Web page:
05 DervicheA modification of this configuration is expressed on Murs Absurdes (Ayler AylCD-172  ayler.com), by the French duo Derviche. But with Eric Brochard pushing his electric bass parts more aggressively than other users of the same instrument like Blind Man’s Band’s Poulsen, and Fabrice Favriou pummeling his drum kit, echoes of Black Metal infuse the sound layers which make up the six-track suite. Creating the sonic equivalent of brutalist architecture, the two drag out each sequence. The combination of the bassist’s thickened-down strokes and the drummer’s repetitive patterns constructs narratives, so thick and concentrated that they’re almost opaque. Still, as the sounds segue from largo to andante and finally  to prestissimo tempos, the bass string masonry that makes up this wall of sound can be sensed as pedal movement slightly alters Brochard’s output. By the penultimate Sequence IX, despite perceived heaviness, the two break up the exposition with more graduated sounds that mix improvisational motifs within the theme based around Favriou’s foot-pounding ruffs and rebounds. Interrupting the concluding Sequence X with a space-making buzz, Derviche returns to hearty percussion smacks and rugged string drones at the finale, while referencing improvisational movements.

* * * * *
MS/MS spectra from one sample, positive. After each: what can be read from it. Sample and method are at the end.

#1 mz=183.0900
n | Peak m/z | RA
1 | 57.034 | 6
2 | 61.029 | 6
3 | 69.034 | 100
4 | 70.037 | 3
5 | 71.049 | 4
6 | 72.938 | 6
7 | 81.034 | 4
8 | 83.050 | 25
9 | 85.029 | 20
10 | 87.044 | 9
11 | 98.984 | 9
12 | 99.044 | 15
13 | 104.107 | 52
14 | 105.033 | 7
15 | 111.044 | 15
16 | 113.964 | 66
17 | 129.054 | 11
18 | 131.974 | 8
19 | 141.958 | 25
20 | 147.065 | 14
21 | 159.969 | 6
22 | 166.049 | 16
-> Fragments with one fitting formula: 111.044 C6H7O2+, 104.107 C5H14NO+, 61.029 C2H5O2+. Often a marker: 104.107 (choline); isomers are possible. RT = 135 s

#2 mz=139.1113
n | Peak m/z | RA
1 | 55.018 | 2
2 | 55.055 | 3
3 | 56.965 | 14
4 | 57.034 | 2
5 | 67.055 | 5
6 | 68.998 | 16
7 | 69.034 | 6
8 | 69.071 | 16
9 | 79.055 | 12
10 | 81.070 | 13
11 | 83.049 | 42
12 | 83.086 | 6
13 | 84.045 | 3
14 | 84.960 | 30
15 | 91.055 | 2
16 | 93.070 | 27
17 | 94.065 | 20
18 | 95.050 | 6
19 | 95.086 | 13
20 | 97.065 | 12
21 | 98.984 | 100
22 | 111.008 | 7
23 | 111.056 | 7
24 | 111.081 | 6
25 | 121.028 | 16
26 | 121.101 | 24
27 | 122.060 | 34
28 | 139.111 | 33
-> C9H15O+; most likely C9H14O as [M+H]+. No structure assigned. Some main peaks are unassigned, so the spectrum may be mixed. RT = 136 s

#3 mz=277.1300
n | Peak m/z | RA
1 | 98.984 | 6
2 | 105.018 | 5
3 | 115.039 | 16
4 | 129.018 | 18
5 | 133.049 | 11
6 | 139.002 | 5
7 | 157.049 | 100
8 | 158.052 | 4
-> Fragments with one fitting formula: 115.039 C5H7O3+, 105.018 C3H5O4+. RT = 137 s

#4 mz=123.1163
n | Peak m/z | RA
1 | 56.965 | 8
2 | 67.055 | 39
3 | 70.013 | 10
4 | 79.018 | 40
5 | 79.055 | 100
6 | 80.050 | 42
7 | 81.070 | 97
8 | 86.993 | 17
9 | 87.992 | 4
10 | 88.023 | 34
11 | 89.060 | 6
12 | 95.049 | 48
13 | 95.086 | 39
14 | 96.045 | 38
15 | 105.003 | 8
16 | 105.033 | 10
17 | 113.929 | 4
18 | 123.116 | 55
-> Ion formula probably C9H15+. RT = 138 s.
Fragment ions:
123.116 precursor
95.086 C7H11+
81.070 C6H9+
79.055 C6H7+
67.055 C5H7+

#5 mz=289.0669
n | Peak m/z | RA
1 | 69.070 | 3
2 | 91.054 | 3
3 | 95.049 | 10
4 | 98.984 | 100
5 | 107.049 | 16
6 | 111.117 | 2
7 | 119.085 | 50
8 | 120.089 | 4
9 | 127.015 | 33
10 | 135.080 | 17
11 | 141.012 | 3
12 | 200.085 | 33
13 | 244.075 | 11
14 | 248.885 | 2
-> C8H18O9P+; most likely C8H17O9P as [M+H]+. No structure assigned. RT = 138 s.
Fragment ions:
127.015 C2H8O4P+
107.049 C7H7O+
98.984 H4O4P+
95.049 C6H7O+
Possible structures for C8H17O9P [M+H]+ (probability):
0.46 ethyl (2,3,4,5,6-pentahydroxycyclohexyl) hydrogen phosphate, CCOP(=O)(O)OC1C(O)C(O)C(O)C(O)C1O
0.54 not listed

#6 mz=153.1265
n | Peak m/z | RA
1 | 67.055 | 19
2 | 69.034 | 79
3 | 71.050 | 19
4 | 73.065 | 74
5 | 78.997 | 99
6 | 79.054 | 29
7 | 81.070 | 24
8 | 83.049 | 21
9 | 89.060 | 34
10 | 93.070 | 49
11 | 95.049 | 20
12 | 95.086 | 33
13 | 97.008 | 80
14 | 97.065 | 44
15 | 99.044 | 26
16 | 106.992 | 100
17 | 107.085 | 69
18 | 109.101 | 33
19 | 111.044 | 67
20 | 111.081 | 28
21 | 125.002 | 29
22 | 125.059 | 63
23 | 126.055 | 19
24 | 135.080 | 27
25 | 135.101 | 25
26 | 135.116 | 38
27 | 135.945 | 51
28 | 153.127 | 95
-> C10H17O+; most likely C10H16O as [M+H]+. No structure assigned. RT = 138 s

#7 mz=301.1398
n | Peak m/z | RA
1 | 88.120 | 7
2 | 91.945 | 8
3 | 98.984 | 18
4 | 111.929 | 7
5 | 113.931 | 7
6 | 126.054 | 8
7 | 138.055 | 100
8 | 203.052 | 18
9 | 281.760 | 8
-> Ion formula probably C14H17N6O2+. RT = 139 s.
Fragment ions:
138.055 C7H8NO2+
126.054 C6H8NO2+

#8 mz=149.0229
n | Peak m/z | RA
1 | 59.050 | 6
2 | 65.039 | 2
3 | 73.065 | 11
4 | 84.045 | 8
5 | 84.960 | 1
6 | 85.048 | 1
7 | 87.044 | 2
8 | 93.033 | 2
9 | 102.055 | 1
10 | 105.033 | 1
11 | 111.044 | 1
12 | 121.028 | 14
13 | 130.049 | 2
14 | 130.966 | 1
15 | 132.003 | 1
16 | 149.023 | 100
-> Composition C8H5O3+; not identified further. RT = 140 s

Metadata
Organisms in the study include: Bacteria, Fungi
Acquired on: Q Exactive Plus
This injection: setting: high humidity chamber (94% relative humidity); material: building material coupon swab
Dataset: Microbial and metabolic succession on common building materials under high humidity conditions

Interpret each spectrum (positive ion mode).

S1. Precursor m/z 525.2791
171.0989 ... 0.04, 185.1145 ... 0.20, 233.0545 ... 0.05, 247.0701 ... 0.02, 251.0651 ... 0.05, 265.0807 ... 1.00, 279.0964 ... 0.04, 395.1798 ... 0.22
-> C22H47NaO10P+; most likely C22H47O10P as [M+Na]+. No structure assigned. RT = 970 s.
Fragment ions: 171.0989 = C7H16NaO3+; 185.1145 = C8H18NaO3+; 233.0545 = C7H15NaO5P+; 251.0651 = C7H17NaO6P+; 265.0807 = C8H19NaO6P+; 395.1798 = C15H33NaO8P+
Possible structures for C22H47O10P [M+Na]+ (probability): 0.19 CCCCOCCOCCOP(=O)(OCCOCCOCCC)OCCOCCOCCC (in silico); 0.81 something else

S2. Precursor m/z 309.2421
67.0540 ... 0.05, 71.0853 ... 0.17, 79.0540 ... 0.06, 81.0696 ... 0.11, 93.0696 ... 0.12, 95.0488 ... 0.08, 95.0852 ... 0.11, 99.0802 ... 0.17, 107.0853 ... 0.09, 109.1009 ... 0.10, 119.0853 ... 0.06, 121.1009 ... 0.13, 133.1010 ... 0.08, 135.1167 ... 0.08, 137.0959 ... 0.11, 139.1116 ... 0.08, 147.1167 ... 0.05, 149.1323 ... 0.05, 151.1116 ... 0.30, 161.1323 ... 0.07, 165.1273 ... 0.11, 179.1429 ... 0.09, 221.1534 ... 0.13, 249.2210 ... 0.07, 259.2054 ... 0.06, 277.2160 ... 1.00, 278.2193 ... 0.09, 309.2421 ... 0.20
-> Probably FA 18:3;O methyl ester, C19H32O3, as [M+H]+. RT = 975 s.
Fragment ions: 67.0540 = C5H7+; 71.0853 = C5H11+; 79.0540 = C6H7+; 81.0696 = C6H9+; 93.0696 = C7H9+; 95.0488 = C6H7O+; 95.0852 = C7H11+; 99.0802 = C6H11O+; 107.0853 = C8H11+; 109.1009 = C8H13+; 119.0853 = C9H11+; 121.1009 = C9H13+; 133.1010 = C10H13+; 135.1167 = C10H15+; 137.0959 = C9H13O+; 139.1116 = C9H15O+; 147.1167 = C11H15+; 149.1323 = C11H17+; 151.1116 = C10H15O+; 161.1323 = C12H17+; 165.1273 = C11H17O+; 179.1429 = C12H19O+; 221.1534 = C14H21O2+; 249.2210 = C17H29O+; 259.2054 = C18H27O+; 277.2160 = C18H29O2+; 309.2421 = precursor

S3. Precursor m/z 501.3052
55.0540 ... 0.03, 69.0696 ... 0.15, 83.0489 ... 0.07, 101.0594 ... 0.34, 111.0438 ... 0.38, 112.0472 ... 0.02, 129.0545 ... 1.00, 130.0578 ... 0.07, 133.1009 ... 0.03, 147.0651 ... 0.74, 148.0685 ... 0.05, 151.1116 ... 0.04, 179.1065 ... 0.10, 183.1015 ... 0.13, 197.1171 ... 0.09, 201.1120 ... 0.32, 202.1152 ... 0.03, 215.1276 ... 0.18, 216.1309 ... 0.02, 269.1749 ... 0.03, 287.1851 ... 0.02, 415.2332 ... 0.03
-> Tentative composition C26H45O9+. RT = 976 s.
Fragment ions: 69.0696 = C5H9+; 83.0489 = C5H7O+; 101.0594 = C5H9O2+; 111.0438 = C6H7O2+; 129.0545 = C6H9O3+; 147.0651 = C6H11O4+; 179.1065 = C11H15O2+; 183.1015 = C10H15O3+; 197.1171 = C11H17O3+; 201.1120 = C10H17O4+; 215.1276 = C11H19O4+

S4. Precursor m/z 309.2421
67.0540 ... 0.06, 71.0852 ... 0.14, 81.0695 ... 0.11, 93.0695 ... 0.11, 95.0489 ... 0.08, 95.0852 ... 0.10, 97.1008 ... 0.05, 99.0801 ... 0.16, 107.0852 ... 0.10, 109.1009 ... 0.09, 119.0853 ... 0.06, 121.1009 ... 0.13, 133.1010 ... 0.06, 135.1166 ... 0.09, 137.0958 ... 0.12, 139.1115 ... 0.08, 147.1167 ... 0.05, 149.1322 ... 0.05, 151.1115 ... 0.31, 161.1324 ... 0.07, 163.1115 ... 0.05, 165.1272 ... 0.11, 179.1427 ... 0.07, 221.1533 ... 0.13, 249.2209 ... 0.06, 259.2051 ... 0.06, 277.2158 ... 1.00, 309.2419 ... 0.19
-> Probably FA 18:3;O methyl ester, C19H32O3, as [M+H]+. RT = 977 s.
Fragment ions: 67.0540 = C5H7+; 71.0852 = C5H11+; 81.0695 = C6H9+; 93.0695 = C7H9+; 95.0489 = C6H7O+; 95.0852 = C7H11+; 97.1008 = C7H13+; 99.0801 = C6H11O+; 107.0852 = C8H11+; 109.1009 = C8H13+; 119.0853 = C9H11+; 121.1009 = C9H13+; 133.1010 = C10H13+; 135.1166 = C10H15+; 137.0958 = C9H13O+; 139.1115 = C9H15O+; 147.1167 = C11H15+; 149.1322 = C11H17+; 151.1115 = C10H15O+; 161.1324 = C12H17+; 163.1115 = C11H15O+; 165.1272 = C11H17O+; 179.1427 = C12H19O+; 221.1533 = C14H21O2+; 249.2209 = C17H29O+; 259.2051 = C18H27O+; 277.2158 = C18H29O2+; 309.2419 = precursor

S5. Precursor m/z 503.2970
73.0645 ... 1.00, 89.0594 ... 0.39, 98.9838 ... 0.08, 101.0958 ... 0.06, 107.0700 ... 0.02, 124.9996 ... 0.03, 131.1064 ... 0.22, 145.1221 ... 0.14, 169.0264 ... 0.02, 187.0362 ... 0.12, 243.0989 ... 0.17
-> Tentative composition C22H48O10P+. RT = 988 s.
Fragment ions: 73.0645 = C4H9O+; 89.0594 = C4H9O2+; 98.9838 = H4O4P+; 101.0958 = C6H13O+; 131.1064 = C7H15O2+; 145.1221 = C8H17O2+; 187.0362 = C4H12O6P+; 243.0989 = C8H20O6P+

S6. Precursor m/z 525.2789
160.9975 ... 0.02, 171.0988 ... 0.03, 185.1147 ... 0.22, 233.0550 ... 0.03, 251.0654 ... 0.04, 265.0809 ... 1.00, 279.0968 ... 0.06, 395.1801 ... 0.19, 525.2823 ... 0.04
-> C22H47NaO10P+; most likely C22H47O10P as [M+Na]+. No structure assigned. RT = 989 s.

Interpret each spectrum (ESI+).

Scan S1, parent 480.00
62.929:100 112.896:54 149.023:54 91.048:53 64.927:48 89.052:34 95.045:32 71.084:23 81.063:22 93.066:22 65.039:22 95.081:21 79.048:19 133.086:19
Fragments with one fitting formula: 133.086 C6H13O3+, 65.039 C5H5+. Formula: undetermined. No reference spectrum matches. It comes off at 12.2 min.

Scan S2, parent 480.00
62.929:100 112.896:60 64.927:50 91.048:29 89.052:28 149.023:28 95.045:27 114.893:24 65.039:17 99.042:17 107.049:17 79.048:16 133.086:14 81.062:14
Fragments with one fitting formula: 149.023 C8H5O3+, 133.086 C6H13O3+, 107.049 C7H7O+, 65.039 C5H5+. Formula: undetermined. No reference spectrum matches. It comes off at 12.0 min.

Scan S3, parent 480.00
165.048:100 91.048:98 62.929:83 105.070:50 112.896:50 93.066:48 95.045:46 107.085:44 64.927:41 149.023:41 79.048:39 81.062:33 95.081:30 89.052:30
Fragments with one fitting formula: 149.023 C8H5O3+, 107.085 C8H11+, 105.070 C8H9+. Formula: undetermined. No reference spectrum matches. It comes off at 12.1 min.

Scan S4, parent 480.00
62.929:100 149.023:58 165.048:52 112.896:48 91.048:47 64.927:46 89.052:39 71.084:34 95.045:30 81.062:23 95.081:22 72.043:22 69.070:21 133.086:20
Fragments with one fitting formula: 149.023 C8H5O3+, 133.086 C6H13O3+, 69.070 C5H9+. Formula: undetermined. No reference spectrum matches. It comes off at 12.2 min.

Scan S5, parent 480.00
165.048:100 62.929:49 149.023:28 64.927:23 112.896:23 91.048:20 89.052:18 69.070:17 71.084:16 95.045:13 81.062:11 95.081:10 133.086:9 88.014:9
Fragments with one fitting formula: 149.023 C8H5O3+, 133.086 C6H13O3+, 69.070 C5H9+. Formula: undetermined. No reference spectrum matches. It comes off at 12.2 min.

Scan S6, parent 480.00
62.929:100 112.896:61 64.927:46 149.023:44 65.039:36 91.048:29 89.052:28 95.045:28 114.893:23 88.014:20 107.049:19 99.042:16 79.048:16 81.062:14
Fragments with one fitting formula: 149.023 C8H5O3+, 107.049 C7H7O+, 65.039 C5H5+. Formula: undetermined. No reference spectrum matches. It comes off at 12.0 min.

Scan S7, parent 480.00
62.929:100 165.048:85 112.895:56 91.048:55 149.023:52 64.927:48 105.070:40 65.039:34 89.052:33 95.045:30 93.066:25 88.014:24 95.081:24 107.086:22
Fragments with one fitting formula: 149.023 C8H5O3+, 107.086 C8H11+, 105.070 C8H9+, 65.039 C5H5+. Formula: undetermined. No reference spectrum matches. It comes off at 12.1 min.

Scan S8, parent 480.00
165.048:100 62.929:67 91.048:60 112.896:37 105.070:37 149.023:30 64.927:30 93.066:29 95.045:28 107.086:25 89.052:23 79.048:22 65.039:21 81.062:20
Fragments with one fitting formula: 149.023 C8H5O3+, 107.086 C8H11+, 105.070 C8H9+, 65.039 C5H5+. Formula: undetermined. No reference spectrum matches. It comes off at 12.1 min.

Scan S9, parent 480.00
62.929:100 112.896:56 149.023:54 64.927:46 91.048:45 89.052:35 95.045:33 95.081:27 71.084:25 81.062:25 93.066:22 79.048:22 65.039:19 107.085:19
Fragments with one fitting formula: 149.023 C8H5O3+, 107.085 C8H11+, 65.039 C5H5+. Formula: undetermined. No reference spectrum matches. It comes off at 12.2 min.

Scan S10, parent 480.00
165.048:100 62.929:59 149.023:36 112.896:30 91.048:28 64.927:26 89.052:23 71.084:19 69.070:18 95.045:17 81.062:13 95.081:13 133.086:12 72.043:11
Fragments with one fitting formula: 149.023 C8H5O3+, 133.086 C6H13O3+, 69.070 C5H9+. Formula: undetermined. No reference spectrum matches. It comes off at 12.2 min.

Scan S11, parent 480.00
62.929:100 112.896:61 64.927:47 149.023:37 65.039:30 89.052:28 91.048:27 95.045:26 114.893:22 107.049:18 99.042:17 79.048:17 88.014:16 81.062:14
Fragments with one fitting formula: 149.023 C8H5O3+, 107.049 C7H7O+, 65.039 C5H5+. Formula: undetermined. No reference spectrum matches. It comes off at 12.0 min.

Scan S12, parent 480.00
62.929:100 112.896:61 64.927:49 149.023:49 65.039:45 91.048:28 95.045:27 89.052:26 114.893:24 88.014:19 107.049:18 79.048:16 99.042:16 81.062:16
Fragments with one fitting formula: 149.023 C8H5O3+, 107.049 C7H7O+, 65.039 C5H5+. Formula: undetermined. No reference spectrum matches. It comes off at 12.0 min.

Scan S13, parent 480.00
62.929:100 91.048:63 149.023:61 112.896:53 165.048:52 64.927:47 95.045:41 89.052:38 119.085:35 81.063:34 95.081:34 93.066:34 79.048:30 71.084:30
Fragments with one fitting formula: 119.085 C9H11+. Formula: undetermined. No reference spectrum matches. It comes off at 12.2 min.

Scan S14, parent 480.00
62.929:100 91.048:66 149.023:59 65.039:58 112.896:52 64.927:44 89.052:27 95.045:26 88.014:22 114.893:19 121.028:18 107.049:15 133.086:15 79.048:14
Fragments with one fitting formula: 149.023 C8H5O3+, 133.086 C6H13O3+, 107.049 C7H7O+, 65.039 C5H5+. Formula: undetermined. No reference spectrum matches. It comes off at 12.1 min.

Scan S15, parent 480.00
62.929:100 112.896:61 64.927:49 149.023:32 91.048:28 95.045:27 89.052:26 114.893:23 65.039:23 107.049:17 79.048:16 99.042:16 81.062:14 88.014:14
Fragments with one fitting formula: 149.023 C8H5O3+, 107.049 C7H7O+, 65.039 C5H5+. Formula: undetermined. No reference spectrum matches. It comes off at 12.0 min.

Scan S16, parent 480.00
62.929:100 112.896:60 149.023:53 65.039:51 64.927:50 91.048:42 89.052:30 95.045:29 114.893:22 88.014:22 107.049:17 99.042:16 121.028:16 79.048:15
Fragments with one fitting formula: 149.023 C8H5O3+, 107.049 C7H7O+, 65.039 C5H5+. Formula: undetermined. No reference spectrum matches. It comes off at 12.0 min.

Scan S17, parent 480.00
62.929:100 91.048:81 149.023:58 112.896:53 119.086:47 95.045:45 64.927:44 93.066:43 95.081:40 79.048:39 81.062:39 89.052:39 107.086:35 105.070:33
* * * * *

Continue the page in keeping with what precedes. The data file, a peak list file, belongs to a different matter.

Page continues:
Despite these sessions’ common denominator of including the double bass in its acoustic or electric form, varied textures and techniques expressed by these inventive players mean that no one duo sounds remotely like another.

01 Late NightLate Night
Sean Fife Quartet
Cellar Music CM082021 (cellarlive.com)

New York-based Canadian pianist Sean Fyfe has had a passion for the piano since he was just five years old and his prolific talent is highlighted very well on his newest release. The album is chock full of originals written by Fyfe himself and features talented musicians Sam Kirmayer on guitar, Adrian Vedady on bass and Andre White on drums, breathing life into each of the pieces and shining a spotlight on Fyfe’s compositional prowess. A mellow yet energetic record that complements a relaxing night in, this would be a fantastic addition to any jazz lover’s collection. 

Title track Late Night paints a picture in the listener’s mind of a smoky and dimly lit jazz club through an intriguing piano and guitar melody underpinned by a toe-tapping drum shuffle and rhythmic groove. Little Pants brings a bluesy flavour to the mix, featuring a stepping bass line that keeps the momentum going as well as soulful solos and riffs that truly showcase the immense musical talent of each musician in the quartet. Throughout the record, a hark back to an era of jazz classics is apparent, with Fyfe’s style reflecting greats such as Bill Evans, Wynton Kelly and McCoy Tyner. Validation finishes off the album with a finger-snapping, rhythmically driven piece that perhaps serves as a tantalizing preview of what more is to come from Fyfe in the future.